• 257. 1. Financial Management and Policy - Van Home2. Financail Decision Making - Hampton3. Management of Finance - Weston and Brigham4. Financial Management - P. Chandra BSPATIL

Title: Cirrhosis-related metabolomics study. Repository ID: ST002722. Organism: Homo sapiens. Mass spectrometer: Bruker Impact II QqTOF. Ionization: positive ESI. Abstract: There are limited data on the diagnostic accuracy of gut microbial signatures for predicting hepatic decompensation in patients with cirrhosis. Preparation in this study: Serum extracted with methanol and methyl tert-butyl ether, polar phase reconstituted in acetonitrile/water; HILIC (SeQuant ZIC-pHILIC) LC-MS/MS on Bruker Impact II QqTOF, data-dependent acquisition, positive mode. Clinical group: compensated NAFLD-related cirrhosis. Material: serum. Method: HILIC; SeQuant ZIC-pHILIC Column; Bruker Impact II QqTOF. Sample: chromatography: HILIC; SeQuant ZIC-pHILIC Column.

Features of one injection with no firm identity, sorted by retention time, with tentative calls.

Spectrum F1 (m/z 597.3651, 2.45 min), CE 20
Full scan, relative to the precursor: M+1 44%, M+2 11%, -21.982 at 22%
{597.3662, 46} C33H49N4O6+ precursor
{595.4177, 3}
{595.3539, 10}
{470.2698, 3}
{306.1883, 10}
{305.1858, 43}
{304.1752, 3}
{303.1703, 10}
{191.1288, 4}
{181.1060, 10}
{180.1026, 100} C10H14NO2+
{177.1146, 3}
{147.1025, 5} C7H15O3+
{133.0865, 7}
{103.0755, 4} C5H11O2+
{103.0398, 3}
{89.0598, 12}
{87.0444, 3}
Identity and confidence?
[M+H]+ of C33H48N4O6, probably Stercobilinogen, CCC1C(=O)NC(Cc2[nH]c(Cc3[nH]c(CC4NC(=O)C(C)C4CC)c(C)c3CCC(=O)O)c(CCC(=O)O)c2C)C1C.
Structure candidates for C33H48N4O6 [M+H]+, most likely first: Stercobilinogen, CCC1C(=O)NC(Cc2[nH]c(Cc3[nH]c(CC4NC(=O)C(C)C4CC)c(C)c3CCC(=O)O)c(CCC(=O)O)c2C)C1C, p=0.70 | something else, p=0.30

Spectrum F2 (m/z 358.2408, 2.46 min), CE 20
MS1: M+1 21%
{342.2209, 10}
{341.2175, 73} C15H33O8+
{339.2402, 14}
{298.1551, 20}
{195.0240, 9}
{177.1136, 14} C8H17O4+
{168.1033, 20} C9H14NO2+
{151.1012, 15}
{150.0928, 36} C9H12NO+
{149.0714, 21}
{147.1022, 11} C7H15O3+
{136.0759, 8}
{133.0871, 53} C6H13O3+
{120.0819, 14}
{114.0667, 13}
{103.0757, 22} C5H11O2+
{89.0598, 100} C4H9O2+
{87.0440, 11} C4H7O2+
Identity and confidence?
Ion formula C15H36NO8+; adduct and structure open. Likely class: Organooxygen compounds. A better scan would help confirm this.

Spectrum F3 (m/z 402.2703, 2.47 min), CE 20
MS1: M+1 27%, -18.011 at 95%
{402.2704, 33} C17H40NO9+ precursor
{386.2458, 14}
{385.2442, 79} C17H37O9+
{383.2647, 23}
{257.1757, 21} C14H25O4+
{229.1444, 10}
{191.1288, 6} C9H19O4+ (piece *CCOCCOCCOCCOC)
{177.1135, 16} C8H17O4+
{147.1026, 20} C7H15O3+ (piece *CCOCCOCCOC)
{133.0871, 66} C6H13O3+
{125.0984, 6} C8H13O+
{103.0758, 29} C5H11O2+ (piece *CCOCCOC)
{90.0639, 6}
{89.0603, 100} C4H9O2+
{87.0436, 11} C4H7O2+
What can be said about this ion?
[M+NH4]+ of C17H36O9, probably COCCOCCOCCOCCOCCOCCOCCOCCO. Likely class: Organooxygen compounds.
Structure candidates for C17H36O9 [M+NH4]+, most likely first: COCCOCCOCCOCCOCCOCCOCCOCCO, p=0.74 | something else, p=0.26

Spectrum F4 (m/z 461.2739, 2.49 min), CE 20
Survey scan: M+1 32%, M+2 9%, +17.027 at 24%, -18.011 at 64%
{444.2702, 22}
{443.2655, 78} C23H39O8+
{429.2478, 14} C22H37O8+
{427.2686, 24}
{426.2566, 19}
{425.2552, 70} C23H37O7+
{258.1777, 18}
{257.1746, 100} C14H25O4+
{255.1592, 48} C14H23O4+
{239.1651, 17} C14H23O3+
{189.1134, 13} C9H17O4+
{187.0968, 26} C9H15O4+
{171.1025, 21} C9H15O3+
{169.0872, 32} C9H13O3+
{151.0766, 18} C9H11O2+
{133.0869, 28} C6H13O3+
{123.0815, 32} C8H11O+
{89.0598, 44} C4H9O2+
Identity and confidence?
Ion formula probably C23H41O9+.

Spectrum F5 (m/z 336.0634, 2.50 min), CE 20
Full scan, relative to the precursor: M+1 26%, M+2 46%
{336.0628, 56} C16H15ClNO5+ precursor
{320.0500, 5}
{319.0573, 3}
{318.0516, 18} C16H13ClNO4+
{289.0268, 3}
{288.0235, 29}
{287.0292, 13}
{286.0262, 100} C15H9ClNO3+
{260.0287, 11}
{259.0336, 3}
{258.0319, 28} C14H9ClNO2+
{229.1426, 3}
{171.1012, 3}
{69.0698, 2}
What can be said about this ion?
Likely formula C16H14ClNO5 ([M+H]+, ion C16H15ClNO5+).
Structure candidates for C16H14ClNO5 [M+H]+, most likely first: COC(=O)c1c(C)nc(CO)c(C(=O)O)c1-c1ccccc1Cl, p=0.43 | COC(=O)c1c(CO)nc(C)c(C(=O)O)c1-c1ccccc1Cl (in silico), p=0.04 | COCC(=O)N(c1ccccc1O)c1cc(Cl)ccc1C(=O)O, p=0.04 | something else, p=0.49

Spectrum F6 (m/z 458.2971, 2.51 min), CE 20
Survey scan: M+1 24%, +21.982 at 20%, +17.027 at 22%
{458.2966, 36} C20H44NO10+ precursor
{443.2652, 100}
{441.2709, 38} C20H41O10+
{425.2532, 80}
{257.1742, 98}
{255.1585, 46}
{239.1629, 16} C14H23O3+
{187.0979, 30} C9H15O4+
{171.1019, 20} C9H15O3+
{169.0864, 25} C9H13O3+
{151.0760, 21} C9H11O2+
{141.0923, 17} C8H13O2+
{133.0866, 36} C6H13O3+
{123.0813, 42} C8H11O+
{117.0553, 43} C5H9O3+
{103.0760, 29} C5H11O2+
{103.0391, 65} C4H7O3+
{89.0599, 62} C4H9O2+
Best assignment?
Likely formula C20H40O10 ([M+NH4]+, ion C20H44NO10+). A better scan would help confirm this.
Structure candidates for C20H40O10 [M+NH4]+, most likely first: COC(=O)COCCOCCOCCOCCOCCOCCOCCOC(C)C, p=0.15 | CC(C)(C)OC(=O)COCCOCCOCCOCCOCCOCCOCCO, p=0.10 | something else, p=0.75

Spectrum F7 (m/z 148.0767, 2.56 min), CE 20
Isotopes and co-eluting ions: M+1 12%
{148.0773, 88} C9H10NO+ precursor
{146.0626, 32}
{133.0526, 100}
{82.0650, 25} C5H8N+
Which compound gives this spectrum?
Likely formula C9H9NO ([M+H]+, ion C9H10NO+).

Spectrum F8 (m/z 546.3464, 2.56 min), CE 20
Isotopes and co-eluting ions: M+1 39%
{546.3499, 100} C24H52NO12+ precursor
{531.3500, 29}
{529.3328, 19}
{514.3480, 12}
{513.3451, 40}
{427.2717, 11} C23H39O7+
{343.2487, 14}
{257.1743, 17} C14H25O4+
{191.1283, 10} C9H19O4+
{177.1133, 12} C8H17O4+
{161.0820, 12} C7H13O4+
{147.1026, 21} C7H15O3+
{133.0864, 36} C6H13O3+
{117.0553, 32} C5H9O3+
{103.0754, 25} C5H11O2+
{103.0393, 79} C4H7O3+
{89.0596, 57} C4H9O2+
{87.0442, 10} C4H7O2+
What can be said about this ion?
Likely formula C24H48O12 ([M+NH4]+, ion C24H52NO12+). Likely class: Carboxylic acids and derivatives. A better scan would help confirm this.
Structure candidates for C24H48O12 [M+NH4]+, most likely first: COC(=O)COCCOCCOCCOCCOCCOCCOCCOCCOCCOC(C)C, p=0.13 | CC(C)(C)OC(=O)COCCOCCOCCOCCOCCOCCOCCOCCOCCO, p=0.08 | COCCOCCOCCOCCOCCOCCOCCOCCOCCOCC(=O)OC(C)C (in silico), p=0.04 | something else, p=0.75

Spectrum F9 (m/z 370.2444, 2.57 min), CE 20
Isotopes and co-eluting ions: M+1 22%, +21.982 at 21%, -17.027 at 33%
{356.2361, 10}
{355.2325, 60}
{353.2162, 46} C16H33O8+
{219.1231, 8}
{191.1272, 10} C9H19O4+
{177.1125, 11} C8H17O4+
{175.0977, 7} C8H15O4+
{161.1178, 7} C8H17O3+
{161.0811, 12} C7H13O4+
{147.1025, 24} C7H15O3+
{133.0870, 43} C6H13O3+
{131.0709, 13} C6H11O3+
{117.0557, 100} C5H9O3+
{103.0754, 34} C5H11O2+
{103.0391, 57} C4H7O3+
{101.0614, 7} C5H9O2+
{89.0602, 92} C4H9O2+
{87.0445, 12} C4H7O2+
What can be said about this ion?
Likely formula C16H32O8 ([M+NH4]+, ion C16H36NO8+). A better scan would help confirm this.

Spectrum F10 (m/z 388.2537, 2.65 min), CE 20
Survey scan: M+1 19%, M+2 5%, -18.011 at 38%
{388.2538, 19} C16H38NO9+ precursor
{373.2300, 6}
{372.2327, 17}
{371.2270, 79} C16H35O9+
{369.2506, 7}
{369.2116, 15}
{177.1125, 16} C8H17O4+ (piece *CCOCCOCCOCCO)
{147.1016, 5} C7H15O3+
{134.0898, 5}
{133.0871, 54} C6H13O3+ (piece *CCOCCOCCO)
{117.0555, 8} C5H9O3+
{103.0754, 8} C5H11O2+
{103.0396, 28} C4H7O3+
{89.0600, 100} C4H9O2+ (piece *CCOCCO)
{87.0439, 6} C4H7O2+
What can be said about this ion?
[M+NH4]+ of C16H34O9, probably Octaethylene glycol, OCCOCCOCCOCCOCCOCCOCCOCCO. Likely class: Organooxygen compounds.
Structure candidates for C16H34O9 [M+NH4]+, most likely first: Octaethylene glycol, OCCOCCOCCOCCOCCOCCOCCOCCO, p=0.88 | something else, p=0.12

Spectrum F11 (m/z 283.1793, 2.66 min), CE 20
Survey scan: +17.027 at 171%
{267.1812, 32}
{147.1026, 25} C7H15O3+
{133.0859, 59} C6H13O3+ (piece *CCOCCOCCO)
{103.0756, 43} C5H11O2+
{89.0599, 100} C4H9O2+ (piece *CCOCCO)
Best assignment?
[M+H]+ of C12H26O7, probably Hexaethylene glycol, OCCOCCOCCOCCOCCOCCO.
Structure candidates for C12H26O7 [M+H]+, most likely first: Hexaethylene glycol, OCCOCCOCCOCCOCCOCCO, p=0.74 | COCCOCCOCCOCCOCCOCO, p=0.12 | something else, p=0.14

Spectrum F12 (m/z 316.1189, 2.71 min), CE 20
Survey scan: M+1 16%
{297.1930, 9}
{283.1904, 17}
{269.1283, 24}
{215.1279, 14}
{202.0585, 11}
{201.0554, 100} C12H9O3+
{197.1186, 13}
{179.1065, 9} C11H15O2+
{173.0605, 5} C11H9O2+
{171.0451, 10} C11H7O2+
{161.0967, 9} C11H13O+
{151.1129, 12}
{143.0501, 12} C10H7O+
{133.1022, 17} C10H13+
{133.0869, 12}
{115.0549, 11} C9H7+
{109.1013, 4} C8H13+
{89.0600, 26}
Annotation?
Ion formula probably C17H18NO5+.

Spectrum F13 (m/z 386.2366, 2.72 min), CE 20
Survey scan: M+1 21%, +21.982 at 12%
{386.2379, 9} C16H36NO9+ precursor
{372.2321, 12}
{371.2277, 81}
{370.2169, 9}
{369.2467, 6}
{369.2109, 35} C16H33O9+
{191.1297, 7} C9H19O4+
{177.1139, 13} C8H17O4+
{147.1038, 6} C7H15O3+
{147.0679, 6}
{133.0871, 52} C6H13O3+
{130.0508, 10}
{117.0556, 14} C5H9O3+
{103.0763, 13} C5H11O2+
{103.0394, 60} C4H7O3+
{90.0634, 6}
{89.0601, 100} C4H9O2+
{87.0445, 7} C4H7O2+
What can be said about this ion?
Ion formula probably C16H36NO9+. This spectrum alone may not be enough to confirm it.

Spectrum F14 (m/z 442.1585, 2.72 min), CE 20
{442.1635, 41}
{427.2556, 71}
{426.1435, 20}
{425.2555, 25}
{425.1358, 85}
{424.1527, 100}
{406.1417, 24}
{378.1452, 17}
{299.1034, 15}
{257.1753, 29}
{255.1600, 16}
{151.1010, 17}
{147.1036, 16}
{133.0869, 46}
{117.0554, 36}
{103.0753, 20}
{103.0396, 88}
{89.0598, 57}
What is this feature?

• 258. UNIT – VII DIVIDEND MANAGEMENT In this unit you will learn the nexu between dividend and share value,dividend theories, determinants of dividend, dividend policies, dividend practices andrelated issues.INTRODUCTIONIn this unit, we take up a very crucial decision area of financial management. Theresult of successful investment and financing functions is profit, excess of incomeover expenditure. Profit here refers to divisible profit i.e., profit that can bedistributed as dividend to the shareholders. Obviously, therefore the profit after tax(i.e. PAT). The profit has to be effectively utilized. There are two ways to utilize theprofit – pay dividend and plough back profit in the business, itself. When you pay diinvestment in the company. When the profit is retained and ploughed back into thebusiness, the company makes use of the fund for its investment needs. The return forthe share holders, when profit is ploughed back is capital appreciation reflected byincrease in the value of share held by them. Whether to distribute or retain the profit, is a difficult question toanswer, for there are very many conflicting opinions on the effect of the alternativeways of application of profit. There are several theories, policies and dividend, payingless or more dividend decision – paying or not paying dividend, paying less or moredividend – affects the market valuation of the shaes. Another theory puts that theseare not related, i.e.. paying or not paying dividend or paying less or more dividend onthe one hand and value of the share on the other are not related issus. So, dividendirrelevance, i.e., irrelevance of dividend as a factor affecting market valuation of shareis emphasized. Many theories on both the sides are thus available. Apart theories, there are different dividend policies and dividend tractices BSPATIL